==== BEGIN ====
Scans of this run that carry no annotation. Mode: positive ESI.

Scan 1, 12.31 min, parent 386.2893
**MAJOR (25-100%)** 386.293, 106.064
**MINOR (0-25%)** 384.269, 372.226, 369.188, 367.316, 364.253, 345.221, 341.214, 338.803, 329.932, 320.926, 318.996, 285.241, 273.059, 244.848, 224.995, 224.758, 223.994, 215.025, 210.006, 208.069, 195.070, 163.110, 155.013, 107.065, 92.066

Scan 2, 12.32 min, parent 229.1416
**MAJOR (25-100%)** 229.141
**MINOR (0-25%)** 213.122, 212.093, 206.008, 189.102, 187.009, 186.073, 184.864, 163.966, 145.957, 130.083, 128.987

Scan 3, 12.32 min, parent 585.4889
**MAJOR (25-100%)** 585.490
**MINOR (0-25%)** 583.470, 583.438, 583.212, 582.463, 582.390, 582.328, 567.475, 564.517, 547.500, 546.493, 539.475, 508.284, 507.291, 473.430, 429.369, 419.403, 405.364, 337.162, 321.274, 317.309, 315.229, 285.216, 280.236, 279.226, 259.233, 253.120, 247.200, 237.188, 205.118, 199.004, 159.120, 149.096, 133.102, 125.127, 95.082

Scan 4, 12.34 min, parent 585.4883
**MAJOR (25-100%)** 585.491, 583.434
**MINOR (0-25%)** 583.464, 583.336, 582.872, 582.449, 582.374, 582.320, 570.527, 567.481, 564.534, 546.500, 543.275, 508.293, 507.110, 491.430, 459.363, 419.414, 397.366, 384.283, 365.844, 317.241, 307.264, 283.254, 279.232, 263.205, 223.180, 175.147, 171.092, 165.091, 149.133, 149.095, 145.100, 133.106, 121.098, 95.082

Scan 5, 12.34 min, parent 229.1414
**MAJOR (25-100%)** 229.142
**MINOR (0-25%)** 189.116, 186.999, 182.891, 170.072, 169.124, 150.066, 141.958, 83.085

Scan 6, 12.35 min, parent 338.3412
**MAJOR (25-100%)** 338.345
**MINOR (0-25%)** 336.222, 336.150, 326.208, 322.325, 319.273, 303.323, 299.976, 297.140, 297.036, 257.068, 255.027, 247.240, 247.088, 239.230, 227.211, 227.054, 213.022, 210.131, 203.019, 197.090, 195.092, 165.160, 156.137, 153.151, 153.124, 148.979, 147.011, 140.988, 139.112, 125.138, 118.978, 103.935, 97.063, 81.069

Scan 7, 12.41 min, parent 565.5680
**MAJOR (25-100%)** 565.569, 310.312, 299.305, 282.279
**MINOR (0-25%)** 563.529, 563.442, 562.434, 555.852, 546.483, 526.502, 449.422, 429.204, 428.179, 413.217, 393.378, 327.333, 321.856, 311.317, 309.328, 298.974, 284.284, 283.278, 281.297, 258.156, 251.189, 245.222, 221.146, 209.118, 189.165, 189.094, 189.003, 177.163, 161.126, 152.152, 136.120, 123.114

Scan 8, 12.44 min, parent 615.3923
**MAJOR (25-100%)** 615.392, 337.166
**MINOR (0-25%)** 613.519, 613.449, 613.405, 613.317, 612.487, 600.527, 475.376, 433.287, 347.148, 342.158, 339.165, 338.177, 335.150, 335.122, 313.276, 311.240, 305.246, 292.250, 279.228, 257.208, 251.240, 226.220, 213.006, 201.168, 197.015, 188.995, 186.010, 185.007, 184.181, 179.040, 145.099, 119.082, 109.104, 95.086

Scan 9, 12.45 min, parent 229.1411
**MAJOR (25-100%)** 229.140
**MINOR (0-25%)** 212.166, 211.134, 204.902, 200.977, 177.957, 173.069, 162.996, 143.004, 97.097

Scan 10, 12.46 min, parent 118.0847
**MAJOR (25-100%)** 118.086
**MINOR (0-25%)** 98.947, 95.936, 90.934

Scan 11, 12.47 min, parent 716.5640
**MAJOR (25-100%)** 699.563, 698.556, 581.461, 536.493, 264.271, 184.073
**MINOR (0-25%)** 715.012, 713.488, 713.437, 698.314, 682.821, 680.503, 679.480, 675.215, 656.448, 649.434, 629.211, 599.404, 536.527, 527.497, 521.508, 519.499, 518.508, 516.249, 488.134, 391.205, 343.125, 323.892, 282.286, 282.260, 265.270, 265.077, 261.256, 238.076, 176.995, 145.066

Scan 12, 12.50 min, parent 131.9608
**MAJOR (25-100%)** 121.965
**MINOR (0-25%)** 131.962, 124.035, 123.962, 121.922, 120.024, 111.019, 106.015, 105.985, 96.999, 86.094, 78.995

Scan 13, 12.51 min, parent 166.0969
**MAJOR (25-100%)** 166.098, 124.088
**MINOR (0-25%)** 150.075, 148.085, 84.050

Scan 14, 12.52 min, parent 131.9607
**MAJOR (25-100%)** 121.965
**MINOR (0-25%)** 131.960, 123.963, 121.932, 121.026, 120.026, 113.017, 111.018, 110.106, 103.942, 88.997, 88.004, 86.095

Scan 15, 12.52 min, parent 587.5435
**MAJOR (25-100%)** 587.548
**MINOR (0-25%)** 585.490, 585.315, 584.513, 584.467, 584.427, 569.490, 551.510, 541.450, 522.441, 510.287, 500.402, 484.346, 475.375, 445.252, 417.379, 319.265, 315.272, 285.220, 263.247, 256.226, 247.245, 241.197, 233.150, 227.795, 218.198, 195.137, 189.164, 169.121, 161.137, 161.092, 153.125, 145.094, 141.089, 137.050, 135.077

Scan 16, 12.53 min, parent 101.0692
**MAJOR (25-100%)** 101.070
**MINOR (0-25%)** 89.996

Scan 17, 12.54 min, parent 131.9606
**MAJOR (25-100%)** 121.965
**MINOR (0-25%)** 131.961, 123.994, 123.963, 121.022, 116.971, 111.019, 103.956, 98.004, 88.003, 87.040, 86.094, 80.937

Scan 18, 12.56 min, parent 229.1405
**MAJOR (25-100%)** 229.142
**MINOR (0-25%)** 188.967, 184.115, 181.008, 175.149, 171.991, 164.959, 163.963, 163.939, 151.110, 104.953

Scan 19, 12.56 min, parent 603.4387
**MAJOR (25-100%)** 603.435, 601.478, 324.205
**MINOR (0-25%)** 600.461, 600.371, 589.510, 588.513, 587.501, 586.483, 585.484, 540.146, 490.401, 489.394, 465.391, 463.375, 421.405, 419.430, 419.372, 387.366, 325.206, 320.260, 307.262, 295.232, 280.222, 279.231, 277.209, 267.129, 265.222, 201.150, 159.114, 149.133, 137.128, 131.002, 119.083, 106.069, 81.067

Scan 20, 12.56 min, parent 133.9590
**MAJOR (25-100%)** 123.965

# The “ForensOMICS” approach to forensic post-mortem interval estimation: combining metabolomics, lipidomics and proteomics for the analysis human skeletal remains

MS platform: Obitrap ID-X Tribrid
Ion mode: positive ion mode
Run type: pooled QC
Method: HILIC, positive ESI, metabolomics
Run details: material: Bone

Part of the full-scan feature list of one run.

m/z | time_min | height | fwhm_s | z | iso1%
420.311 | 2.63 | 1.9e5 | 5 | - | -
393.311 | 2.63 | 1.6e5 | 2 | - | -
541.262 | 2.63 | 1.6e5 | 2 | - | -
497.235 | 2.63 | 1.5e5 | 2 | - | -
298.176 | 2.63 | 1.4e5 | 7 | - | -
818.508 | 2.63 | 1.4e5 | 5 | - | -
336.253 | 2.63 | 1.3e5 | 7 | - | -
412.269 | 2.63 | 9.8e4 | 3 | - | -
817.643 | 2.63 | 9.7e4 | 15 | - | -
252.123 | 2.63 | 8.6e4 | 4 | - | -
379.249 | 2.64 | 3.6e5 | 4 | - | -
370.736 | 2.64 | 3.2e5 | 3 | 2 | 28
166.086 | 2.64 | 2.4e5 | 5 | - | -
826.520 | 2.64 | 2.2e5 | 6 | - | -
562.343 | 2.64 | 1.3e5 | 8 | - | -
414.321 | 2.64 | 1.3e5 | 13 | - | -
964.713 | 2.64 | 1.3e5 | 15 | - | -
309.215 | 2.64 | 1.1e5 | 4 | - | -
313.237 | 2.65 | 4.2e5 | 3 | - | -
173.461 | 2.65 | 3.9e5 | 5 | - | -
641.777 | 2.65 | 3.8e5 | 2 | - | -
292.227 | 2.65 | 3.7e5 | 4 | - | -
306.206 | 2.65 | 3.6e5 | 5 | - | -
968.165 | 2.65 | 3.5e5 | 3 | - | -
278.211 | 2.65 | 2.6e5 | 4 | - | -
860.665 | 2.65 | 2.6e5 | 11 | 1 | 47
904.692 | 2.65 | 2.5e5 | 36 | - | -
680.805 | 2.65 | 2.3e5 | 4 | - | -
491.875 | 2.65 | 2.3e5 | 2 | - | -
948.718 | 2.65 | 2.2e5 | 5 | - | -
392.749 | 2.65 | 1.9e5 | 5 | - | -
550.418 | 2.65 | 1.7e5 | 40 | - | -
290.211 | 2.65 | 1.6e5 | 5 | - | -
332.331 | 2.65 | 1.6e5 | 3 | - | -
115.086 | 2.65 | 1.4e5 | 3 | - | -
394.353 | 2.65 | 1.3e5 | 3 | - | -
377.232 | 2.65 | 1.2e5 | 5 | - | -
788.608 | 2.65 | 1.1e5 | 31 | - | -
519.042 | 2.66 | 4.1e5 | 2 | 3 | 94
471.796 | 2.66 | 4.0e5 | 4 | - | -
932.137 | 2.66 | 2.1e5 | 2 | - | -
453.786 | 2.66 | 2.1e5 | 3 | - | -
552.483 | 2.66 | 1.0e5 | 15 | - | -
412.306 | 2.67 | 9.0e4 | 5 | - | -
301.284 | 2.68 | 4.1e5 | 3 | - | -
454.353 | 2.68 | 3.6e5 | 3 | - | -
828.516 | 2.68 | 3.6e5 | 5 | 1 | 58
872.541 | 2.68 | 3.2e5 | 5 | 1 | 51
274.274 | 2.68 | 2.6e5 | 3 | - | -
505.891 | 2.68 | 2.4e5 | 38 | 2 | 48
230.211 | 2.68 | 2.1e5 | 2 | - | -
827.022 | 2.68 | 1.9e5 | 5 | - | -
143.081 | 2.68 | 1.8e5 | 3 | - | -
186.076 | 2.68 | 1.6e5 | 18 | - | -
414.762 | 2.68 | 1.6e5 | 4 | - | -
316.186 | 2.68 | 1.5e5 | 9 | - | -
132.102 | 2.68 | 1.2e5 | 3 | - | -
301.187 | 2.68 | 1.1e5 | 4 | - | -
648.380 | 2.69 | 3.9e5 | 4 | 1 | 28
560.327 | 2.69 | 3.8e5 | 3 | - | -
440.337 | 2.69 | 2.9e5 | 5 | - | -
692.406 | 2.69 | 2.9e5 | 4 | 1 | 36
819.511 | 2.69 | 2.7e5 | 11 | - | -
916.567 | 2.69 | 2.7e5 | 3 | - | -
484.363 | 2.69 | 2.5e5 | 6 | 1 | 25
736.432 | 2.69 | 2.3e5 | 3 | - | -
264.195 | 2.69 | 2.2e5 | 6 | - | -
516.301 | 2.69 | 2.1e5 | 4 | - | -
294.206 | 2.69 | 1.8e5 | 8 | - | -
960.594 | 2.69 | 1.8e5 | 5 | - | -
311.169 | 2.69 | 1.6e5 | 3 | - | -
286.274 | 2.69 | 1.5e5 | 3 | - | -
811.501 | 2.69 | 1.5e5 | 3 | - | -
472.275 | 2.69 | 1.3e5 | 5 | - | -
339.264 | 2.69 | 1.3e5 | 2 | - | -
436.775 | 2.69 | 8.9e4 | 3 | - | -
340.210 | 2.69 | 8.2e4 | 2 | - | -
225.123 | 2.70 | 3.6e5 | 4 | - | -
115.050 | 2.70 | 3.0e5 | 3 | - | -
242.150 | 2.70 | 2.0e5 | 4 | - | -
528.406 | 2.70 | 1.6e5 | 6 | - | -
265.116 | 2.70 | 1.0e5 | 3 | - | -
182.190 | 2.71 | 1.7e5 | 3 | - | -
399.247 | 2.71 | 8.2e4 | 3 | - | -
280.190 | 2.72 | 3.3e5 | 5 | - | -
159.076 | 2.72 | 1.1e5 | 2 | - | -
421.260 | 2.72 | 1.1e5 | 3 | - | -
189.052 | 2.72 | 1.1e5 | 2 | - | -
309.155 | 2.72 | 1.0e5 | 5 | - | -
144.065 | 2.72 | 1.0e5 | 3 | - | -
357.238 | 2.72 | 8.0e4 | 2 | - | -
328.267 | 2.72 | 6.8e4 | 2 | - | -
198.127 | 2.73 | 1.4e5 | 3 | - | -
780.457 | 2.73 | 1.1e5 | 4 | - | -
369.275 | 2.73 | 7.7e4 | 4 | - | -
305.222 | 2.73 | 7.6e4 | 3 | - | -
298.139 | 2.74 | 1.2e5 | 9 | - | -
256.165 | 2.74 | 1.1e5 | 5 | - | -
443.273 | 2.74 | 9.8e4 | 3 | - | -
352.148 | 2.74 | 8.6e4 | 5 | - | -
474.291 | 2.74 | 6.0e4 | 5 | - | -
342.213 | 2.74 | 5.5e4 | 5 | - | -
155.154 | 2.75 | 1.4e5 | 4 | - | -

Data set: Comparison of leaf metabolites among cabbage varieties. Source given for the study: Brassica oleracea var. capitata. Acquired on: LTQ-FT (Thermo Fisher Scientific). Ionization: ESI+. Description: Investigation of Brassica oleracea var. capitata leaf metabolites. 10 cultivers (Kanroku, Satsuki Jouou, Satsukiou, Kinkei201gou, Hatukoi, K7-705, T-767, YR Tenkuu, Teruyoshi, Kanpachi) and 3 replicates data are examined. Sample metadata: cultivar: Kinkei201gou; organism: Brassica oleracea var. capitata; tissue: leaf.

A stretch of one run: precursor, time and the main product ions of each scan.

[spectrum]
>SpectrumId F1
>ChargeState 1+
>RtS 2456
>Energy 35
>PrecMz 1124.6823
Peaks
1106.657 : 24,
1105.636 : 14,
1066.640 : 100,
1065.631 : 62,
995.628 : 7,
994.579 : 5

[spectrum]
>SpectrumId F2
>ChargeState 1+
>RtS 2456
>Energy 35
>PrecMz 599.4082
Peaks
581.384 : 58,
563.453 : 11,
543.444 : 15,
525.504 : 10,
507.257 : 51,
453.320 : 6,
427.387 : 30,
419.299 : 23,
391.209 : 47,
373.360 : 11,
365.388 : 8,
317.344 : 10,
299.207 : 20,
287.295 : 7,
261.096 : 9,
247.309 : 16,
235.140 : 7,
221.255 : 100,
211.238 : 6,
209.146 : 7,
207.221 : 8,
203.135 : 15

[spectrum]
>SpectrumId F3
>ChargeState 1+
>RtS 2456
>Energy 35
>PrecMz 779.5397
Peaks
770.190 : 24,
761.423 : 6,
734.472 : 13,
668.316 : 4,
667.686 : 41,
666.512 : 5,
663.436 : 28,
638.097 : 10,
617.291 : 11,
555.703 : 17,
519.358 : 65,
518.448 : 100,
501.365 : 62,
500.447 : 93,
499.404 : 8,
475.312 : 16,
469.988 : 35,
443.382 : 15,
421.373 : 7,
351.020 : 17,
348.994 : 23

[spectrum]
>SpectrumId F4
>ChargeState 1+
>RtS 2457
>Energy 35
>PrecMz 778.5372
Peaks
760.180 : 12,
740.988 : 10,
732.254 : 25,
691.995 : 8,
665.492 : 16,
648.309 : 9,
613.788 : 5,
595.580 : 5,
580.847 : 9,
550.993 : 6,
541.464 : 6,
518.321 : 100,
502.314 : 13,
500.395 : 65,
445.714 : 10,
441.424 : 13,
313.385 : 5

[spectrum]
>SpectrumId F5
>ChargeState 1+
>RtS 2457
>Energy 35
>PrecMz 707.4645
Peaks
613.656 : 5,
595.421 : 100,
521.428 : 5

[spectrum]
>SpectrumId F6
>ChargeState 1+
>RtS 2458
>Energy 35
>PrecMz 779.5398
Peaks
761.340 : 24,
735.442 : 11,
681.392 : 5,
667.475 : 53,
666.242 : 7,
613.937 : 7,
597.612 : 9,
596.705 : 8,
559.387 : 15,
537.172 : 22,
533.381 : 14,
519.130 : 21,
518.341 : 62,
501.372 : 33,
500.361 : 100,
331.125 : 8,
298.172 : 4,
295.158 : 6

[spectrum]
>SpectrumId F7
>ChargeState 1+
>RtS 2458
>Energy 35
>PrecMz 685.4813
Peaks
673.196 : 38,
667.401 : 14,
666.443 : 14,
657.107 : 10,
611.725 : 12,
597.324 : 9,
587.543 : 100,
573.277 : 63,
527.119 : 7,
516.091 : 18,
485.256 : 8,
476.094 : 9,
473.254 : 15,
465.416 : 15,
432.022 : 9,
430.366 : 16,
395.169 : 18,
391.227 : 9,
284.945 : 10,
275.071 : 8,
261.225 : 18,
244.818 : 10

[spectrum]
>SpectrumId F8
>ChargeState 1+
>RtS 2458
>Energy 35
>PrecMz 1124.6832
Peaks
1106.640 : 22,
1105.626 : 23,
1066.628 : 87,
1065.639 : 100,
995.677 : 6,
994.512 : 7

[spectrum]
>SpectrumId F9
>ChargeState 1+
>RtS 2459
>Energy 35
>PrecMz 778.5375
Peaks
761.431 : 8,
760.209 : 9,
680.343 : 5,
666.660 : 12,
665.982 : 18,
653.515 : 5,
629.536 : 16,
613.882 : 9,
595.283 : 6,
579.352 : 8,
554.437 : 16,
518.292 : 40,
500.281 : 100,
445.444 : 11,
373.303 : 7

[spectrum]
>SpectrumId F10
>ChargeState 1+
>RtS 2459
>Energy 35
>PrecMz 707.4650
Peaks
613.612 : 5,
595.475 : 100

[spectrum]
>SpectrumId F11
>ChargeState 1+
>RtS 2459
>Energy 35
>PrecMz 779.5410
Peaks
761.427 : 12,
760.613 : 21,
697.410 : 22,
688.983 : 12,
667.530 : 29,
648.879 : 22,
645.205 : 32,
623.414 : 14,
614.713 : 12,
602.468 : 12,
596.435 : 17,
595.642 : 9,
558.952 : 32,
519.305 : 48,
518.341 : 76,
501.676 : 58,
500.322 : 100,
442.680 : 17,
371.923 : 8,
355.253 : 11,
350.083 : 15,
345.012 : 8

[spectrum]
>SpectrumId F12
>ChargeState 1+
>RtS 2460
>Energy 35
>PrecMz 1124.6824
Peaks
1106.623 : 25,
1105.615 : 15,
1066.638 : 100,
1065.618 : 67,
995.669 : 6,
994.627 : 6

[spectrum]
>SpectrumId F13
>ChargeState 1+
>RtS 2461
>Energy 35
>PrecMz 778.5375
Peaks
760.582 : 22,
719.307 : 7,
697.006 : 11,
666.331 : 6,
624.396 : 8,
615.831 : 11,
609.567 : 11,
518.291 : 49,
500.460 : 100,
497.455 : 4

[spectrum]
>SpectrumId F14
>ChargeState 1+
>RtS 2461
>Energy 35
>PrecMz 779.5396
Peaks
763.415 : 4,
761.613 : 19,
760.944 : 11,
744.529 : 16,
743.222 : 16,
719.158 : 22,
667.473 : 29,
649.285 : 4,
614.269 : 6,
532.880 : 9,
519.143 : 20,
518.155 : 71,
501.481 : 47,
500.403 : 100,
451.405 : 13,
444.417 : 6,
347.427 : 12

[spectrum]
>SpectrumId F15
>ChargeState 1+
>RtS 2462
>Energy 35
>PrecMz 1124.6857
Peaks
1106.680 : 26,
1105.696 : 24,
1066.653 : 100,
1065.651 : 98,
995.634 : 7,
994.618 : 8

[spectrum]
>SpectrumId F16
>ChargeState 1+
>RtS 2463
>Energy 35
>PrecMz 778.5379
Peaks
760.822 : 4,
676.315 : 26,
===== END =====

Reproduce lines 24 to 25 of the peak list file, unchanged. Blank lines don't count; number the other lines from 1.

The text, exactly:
**MAJOR (25-100%)** 615.392, 337.166
**MINOR (0-25%)** 613.519, 613.449, 613.405, 613.317, 612.487, 600.527, 475.376, 433.287, 347.148, 342.158, 339.165, 338.177, 335.150, 335.122, 313.276, 311.240, 305.246, 292.250, 279.228, 257.208, 251.240, 226.220, 213.006, 201.168, 197.015, 188.995, 186.010, 185.007, 184.181, 179.040, 145.099, 119.082, 109.104, 95.086